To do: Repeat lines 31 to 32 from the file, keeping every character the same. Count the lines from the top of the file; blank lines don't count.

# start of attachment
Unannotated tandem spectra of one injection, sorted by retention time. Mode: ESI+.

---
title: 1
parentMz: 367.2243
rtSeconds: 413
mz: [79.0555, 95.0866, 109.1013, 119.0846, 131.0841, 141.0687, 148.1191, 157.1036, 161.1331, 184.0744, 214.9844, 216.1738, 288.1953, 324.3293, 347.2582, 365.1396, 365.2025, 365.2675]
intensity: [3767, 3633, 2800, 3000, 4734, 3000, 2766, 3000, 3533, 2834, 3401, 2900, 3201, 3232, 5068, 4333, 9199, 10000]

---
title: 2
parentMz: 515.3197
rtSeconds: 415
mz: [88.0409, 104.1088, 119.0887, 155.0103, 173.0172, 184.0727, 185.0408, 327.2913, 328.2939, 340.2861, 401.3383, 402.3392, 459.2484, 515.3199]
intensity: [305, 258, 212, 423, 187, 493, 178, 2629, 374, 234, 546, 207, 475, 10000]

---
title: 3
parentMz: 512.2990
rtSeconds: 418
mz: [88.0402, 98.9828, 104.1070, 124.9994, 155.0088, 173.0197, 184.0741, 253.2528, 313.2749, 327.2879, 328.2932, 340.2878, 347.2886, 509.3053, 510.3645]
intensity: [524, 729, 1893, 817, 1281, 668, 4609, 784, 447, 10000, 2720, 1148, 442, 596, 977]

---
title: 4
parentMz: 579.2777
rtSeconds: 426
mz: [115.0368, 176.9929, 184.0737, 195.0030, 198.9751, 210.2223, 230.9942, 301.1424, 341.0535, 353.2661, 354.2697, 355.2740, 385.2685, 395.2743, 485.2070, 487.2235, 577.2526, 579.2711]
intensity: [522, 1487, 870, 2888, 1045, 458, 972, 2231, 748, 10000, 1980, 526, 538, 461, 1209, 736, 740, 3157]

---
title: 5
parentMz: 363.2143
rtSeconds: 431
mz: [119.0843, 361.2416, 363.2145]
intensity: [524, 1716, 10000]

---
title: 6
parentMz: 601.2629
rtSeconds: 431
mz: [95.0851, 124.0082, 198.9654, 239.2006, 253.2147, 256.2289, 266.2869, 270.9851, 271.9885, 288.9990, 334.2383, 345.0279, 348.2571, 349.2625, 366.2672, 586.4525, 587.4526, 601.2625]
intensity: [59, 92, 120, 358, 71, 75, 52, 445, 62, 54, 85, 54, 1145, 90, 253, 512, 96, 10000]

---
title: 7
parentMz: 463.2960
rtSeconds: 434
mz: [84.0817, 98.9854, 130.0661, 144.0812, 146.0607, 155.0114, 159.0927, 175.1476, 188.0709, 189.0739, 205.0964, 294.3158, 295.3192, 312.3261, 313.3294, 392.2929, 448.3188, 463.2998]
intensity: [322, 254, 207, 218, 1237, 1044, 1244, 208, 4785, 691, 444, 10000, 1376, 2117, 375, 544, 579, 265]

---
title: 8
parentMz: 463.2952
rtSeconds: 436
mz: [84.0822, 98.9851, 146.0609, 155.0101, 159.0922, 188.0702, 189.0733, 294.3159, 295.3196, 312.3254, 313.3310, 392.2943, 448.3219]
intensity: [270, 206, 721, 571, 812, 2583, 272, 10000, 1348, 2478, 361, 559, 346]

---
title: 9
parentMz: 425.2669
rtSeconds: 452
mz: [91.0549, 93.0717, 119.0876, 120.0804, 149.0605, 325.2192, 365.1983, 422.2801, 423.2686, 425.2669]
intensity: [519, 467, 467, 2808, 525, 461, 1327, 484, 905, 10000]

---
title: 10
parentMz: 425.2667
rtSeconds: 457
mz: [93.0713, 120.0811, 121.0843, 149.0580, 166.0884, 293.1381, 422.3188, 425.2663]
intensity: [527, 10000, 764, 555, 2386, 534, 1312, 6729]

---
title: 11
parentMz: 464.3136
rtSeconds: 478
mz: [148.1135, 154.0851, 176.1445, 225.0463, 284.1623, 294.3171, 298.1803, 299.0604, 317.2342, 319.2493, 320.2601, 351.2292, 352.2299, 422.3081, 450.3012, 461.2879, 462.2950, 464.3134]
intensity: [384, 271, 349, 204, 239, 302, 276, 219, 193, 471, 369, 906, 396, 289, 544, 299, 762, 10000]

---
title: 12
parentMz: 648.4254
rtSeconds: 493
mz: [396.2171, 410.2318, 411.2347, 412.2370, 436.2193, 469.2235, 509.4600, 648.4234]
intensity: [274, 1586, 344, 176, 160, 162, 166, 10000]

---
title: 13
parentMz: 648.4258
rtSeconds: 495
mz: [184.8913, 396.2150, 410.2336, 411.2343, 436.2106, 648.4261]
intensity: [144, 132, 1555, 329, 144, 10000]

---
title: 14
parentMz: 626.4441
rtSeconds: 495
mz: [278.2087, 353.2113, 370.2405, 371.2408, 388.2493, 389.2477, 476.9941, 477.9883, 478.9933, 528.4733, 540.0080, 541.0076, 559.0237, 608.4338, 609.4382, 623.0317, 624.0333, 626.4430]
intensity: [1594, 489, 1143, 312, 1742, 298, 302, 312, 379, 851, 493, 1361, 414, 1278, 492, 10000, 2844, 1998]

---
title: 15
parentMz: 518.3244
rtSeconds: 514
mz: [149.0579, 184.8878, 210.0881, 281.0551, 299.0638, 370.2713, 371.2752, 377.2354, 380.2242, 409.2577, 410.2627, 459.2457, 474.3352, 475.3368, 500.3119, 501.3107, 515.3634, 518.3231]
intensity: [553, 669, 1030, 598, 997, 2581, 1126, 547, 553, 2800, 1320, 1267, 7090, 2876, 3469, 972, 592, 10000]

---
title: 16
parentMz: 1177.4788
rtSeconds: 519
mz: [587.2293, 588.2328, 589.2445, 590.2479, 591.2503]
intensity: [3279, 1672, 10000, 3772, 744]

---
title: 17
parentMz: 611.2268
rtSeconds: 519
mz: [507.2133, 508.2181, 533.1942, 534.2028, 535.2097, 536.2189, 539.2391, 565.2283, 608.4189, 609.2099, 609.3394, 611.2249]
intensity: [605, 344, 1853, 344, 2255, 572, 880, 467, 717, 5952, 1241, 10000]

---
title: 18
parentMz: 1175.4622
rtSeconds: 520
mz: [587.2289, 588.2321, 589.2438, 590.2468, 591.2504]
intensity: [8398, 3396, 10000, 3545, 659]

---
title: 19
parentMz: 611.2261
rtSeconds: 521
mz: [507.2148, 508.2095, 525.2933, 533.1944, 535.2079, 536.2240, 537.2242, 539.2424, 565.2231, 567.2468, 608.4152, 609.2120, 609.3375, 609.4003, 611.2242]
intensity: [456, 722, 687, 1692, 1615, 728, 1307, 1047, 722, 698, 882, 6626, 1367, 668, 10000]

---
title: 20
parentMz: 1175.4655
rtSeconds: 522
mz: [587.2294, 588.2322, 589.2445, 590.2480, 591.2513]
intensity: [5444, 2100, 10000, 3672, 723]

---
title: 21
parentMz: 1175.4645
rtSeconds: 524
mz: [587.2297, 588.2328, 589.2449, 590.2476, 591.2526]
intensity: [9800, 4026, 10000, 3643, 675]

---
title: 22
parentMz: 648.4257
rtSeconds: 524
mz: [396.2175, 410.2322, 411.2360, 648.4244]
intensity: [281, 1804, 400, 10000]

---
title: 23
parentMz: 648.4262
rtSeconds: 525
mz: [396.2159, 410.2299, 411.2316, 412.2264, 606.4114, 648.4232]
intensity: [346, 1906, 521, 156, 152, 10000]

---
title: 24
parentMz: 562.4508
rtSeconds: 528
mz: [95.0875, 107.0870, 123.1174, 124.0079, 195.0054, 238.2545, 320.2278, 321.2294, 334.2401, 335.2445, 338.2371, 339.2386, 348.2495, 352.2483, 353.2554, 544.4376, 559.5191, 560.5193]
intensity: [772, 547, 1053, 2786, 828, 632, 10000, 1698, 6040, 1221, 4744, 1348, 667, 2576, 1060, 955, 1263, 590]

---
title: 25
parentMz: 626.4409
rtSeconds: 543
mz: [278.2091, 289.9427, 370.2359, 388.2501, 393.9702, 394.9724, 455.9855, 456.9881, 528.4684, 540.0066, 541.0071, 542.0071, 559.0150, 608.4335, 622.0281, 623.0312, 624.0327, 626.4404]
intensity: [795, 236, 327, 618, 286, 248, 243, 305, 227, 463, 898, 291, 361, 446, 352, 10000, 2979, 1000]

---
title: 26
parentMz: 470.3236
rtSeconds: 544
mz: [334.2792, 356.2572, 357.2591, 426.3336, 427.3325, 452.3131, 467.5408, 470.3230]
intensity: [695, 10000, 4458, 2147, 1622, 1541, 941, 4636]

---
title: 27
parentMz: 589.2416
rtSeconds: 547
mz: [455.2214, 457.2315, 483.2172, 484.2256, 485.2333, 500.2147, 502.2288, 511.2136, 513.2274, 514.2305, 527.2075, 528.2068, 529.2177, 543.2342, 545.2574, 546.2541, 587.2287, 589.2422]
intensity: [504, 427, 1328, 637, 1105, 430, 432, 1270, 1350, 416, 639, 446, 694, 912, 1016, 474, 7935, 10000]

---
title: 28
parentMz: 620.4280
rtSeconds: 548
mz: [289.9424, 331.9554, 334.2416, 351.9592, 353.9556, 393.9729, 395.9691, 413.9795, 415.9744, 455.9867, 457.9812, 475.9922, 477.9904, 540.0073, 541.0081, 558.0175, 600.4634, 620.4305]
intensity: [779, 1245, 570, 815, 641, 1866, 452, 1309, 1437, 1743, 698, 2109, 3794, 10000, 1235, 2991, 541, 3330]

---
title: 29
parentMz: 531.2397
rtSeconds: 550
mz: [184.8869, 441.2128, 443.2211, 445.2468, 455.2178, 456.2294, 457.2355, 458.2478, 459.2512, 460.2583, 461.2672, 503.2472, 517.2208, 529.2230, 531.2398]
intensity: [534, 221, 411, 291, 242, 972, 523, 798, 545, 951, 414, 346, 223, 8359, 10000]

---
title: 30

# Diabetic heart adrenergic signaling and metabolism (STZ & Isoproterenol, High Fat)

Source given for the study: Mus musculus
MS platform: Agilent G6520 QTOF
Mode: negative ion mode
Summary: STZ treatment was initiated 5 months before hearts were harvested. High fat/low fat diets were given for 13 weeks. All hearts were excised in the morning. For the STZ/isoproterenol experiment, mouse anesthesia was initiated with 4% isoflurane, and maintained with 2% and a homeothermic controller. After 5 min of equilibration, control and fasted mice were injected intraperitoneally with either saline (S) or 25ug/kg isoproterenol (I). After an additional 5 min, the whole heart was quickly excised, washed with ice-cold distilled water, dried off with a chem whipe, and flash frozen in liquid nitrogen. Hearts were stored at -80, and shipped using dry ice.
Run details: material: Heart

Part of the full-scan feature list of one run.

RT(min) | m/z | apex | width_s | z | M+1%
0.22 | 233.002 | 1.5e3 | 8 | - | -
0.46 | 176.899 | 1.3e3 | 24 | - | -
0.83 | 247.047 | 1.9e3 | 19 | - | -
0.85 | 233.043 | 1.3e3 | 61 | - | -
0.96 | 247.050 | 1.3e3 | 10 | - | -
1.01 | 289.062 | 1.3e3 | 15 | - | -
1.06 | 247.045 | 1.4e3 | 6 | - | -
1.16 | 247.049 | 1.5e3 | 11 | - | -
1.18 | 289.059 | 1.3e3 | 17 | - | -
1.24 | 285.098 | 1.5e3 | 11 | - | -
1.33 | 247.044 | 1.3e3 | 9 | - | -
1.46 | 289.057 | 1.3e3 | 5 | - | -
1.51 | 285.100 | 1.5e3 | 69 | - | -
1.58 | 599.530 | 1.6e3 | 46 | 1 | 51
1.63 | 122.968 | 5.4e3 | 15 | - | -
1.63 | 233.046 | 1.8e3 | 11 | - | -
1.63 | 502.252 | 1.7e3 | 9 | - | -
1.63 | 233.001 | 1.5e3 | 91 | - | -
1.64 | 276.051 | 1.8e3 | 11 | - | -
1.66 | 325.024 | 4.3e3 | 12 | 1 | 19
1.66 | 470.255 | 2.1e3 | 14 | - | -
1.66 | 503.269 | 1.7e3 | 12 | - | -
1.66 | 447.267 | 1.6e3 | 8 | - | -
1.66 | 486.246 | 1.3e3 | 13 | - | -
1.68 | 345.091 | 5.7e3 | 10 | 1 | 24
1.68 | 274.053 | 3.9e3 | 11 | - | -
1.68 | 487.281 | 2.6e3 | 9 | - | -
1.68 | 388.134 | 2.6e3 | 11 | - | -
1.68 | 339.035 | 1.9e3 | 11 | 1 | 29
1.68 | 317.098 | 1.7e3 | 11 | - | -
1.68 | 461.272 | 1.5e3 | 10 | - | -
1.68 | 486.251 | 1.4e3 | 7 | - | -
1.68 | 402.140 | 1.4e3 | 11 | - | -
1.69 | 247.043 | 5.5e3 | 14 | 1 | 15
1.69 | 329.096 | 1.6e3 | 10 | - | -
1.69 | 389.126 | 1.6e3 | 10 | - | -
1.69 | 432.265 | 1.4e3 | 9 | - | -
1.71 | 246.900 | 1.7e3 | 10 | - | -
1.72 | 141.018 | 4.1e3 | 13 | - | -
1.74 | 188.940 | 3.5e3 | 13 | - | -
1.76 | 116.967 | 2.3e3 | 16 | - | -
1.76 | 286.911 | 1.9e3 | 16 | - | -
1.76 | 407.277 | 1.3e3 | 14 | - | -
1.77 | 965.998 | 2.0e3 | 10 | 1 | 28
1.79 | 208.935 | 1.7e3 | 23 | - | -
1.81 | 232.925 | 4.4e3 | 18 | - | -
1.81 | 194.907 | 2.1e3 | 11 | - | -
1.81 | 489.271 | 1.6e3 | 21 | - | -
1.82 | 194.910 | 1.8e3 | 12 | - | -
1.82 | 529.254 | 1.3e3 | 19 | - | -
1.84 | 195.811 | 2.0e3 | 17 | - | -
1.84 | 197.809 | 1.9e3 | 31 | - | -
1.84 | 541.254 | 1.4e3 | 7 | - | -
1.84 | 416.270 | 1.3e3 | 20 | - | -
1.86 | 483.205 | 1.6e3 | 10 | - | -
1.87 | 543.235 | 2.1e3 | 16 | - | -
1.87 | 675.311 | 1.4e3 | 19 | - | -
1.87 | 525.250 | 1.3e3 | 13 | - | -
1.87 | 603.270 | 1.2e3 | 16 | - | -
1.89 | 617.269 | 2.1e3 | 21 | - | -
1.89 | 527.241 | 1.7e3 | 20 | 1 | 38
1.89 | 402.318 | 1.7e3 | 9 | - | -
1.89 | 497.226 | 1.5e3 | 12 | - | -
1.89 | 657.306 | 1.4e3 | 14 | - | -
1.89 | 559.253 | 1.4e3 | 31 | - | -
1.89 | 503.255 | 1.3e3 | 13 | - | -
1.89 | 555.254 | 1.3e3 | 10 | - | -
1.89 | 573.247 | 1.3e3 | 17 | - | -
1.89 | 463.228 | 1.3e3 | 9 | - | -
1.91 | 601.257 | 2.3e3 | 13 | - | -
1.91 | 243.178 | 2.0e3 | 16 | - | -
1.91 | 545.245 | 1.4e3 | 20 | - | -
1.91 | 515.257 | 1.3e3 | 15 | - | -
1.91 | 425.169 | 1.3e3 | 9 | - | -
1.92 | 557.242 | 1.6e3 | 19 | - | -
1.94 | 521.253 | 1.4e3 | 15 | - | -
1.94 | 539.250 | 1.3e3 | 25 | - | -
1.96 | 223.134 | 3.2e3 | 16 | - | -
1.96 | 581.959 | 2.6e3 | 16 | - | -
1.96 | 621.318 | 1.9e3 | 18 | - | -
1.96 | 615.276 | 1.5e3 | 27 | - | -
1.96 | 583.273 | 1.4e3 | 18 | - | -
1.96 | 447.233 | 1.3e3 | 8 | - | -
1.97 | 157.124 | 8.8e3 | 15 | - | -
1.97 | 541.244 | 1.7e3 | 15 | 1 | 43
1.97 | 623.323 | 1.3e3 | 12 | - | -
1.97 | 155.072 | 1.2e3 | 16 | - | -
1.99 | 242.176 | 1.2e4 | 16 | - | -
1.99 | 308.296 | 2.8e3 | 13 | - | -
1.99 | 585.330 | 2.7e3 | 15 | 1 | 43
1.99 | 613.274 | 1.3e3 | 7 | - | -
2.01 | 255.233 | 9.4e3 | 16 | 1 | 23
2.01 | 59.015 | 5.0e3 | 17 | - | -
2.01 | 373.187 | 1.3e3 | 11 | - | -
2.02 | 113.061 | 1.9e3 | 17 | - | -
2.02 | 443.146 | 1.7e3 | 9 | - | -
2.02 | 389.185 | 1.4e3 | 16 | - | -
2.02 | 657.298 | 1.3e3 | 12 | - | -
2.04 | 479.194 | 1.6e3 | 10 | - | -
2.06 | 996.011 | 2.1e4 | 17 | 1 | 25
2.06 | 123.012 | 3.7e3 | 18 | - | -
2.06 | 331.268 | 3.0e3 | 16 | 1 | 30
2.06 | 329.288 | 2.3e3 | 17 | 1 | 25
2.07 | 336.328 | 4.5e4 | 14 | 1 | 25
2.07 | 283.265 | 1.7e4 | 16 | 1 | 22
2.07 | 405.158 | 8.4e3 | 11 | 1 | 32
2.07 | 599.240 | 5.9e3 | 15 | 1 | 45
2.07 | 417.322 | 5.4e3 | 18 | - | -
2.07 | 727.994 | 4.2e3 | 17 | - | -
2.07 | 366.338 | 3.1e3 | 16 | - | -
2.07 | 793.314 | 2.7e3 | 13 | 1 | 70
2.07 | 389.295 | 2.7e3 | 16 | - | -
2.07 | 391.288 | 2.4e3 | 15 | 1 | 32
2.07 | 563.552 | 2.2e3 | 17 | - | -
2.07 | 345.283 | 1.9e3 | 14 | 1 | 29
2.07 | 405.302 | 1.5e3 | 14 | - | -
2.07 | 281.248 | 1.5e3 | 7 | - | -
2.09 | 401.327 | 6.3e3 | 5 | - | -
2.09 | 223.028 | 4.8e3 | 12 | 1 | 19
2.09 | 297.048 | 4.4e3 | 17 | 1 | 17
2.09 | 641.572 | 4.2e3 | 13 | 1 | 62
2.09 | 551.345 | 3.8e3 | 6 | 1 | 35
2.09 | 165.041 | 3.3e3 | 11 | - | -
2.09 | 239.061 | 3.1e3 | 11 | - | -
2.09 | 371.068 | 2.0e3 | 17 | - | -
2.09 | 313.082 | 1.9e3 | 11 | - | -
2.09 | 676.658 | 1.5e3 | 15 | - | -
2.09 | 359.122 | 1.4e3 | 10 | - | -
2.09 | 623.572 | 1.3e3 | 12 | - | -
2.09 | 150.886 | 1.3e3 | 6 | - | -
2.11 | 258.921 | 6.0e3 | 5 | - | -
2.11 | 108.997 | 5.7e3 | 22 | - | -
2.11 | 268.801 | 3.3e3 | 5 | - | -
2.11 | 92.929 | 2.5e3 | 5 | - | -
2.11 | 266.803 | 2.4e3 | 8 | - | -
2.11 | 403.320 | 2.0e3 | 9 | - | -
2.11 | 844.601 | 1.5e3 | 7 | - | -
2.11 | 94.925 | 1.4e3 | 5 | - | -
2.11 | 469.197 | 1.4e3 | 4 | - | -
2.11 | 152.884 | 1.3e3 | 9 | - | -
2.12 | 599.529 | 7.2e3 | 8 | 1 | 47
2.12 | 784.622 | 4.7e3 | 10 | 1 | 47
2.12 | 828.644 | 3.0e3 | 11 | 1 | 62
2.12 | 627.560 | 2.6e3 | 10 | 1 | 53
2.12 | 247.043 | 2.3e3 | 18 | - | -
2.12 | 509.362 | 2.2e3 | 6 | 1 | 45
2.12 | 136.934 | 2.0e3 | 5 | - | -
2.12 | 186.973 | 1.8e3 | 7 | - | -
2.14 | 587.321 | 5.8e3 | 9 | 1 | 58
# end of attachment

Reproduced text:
intensity: [524, 1716, 10000]

---